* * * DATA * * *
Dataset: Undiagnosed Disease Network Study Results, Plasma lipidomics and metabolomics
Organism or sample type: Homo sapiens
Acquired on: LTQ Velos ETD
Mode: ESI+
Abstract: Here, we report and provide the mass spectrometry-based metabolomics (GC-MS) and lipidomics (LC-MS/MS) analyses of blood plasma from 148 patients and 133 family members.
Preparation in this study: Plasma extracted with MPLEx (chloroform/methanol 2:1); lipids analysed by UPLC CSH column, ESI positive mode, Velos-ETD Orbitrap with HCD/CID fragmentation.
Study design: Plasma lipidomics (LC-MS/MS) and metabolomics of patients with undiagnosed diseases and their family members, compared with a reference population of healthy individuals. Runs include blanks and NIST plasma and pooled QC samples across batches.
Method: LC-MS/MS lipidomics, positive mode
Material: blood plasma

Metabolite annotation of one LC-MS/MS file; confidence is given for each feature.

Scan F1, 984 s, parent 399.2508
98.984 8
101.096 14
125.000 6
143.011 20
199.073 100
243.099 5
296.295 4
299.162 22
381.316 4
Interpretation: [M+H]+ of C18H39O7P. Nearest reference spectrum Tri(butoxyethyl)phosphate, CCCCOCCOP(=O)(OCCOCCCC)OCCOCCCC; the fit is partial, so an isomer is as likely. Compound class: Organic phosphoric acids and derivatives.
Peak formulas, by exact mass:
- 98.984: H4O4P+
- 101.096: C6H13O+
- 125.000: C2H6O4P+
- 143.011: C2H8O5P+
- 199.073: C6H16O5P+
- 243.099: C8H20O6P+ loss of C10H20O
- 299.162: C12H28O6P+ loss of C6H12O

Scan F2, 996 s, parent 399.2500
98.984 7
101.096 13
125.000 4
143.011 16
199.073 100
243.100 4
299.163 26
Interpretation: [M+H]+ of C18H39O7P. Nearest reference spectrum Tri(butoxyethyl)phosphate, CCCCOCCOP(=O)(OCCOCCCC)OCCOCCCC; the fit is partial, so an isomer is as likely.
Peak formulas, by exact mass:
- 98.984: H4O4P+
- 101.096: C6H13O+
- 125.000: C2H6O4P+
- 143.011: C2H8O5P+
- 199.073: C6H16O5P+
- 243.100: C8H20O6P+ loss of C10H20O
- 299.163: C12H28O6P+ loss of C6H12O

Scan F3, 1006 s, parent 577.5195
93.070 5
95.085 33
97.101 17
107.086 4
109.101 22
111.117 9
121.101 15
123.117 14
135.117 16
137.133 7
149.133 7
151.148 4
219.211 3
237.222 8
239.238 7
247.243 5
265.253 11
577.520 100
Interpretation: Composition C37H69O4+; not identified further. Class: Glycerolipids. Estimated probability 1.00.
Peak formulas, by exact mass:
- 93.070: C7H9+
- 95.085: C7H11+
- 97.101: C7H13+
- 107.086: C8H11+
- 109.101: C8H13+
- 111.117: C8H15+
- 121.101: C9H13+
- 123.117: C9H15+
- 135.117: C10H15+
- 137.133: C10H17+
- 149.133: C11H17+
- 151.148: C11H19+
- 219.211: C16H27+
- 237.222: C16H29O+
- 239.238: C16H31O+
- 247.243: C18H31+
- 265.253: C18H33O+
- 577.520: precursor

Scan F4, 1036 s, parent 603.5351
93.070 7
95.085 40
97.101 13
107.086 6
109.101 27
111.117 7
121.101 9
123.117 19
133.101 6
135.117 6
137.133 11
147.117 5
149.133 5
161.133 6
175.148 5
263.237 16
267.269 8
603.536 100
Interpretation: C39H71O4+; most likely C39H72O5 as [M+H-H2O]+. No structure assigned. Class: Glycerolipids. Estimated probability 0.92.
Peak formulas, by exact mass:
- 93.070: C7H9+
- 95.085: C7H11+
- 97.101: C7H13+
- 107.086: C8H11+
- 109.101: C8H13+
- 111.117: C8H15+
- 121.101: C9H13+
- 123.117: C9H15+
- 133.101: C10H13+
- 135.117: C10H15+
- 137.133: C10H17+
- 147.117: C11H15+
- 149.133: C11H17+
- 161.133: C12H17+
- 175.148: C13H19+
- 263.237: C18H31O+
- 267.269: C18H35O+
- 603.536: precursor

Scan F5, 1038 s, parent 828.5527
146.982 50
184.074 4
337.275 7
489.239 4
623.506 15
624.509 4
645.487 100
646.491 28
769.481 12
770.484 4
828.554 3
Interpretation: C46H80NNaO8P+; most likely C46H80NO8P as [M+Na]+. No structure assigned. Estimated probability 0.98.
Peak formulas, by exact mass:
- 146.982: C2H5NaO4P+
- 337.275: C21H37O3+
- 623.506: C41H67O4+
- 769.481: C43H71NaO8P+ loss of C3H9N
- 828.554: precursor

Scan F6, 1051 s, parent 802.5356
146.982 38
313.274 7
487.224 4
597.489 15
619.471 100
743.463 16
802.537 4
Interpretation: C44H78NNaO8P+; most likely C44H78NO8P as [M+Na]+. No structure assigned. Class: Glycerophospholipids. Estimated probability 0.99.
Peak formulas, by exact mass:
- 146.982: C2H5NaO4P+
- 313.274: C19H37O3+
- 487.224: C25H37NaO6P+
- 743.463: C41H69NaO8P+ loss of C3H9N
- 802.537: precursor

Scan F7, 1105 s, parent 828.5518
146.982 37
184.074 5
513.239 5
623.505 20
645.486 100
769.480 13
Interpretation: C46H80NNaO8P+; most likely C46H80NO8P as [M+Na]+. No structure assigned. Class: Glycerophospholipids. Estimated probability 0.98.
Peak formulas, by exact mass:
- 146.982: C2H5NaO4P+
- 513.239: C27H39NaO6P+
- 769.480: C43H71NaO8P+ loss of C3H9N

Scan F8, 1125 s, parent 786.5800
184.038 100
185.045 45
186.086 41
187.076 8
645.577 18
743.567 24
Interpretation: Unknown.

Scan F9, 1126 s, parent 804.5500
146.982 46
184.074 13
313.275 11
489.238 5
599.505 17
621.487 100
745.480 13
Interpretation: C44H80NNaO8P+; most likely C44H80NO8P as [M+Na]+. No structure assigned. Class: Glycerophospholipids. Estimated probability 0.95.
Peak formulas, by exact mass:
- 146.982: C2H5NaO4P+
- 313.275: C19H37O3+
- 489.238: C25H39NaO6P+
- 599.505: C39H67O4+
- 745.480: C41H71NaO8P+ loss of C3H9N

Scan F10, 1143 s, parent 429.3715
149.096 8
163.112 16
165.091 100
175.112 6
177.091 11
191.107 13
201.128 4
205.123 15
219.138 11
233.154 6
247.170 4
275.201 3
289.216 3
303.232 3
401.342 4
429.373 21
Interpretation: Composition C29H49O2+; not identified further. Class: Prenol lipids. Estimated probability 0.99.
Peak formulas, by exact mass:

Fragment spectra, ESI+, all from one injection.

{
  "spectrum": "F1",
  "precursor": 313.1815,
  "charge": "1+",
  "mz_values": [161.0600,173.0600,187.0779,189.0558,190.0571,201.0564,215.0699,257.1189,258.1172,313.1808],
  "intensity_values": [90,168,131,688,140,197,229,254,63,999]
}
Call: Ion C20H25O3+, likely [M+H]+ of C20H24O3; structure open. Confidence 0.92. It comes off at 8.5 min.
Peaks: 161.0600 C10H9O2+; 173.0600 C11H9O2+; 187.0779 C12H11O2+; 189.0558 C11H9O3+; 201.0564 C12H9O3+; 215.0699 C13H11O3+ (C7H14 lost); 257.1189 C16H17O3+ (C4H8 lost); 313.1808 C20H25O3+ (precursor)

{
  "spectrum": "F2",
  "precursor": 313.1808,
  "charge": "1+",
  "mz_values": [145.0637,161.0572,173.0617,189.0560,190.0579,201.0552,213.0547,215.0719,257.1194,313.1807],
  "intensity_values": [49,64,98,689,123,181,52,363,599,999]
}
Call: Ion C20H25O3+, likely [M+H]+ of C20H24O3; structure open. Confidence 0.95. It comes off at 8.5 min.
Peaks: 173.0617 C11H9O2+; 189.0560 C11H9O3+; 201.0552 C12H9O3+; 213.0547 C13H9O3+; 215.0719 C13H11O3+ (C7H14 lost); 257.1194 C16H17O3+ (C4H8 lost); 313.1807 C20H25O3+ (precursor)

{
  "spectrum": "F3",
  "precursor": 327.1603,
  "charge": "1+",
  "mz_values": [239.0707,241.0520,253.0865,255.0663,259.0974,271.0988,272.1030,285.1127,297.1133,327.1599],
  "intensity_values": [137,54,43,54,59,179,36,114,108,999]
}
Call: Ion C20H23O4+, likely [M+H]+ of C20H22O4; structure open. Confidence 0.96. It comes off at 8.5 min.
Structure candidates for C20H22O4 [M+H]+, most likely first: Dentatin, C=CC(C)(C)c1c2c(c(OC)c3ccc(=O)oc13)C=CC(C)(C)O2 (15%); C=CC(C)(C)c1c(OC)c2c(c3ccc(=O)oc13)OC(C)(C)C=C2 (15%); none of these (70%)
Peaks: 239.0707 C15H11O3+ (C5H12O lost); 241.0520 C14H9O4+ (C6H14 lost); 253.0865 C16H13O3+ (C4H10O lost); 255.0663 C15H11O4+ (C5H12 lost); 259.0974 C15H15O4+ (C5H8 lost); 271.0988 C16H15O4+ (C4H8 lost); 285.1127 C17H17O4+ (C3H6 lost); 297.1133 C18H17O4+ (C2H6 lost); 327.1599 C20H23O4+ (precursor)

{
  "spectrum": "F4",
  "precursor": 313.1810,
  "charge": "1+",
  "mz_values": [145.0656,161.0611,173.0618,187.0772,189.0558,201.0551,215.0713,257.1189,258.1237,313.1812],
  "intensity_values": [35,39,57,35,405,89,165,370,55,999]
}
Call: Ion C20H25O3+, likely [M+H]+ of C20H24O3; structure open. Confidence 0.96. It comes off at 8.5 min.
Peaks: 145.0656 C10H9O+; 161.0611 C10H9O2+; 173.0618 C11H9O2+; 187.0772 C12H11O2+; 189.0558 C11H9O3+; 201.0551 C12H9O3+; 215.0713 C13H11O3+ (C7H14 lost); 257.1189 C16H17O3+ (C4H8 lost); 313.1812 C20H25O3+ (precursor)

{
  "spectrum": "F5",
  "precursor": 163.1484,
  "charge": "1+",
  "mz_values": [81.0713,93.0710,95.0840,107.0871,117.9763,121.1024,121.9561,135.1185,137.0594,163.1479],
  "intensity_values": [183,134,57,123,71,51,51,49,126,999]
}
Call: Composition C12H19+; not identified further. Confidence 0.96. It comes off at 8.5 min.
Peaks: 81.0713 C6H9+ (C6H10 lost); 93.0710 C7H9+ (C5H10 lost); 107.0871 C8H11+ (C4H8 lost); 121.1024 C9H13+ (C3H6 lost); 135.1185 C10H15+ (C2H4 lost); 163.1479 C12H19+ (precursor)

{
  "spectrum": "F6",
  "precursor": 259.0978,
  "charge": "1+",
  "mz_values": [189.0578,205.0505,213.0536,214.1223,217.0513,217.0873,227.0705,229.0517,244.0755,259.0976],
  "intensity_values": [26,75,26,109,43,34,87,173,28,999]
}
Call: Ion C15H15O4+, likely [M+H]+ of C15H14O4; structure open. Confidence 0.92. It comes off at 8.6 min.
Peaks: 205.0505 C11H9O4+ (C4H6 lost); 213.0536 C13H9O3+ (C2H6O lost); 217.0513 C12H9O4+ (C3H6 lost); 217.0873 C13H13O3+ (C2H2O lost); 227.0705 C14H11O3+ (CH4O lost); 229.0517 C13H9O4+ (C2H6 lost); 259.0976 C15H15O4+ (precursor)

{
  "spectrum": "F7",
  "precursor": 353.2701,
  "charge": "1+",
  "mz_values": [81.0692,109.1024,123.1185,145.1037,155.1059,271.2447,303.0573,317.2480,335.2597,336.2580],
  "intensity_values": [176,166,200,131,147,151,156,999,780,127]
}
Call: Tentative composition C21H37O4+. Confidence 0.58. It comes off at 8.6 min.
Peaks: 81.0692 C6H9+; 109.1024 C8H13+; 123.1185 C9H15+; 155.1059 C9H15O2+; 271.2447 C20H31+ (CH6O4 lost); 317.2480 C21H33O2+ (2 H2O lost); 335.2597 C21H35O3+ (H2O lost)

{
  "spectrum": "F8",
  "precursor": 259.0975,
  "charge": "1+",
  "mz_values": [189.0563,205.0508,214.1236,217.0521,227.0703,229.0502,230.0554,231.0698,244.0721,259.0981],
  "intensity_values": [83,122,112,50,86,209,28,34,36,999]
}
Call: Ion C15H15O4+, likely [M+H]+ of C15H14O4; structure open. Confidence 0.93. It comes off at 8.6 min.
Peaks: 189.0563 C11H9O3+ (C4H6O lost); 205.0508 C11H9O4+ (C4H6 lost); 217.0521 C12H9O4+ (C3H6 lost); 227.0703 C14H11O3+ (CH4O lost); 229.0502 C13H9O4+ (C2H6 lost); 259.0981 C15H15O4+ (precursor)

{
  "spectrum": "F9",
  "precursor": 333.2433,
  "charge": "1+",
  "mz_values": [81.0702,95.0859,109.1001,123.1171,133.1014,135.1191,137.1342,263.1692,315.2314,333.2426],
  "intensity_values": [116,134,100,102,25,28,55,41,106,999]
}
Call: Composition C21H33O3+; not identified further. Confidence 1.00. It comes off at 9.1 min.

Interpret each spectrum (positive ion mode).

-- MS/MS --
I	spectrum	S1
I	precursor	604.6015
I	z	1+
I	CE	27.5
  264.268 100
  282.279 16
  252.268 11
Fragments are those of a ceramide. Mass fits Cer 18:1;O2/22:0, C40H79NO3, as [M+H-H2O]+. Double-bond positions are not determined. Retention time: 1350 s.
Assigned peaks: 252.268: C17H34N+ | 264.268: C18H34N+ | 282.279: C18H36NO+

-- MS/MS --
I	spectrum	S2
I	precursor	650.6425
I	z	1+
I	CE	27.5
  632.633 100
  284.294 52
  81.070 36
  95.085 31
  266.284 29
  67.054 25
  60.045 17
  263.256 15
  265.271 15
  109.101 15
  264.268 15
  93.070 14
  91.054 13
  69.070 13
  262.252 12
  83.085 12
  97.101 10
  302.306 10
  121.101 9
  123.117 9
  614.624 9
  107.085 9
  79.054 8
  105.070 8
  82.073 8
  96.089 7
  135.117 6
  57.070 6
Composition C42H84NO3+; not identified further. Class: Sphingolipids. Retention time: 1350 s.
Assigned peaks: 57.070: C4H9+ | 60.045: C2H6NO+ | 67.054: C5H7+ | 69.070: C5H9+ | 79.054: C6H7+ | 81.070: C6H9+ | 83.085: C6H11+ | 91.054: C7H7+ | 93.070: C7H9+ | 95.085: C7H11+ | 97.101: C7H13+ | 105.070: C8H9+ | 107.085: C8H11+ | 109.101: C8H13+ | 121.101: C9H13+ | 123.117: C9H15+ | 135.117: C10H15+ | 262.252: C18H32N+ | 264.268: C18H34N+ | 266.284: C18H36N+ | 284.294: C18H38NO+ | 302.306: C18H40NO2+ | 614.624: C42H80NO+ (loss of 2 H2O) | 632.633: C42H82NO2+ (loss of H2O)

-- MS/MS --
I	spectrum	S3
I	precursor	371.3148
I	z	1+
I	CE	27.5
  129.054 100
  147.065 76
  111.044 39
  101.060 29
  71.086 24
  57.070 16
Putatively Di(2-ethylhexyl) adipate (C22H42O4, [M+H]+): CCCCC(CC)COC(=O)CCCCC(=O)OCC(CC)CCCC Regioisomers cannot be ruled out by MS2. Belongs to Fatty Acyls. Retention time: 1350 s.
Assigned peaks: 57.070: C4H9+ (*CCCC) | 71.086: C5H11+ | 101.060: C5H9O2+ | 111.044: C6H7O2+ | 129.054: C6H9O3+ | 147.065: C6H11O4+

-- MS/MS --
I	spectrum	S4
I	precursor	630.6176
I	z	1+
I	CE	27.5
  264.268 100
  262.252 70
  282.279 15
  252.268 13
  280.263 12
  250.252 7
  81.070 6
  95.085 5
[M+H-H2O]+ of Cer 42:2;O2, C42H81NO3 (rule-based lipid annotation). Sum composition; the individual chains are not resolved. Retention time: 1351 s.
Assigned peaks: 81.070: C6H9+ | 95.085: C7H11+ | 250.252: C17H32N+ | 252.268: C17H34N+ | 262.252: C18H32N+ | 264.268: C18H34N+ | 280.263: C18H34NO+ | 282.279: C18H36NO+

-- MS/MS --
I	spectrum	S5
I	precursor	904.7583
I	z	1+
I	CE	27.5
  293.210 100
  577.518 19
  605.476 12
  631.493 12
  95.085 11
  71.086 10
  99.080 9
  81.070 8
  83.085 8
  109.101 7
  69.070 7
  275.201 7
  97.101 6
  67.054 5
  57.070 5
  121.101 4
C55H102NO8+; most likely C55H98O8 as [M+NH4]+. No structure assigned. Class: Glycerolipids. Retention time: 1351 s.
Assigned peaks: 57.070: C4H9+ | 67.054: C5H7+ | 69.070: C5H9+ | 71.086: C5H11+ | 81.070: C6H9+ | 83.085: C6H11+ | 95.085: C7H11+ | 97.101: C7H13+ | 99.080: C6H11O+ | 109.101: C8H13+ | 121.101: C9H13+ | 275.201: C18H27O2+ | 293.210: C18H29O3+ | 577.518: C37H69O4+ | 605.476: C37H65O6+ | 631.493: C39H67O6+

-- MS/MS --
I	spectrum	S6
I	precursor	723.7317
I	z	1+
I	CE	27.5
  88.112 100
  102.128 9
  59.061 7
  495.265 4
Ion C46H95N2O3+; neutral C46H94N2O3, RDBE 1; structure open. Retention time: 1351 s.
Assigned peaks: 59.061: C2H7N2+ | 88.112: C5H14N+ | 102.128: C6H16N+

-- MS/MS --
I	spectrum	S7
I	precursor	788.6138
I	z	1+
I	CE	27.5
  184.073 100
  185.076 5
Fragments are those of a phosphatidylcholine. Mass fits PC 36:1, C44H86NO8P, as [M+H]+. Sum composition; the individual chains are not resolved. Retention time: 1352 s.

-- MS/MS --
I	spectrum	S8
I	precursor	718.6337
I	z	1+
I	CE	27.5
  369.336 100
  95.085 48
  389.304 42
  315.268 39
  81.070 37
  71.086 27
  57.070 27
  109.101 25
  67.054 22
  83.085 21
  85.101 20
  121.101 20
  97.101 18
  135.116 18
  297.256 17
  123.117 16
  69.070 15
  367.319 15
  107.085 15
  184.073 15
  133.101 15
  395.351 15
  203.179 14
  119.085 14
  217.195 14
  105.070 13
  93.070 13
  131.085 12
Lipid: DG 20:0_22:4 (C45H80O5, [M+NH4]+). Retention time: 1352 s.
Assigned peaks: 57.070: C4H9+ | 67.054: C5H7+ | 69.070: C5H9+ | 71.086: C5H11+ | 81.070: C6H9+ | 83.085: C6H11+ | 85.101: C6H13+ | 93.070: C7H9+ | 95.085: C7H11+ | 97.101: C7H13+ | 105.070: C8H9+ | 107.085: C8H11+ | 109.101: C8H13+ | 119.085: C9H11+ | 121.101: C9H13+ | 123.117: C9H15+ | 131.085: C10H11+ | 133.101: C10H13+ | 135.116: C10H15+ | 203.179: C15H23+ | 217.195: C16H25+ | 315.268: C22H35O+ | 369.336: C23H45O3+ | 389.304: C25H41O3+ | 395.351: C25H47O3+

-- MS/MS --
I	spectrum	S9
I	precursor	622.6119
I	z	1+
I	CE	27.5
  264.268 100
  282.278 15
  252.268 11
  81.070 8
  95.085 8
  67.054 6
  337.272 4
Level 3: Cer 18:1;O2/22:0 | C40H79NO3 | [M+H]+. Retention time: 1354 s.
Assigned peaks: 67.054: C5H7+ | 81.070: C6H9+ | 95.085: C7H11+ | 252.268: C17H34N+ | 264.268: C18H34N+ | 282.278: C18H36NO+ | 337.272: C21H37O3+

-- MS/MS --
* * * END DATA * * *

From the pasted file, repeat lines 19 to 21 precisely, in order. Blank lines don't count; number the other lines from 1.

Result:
299.162 22
381.316 4
Interpretation: [M+H]+ of C18H39O7P. Nearest reference spectrum Tri(butoxyethyl)phosphate, CCCCOCCOP(=O)(OCCOCCCC)OCCOCCCC; the fit is partial, so an isomer is as likely. Compound class: Organic phosphoric acids and derivatives.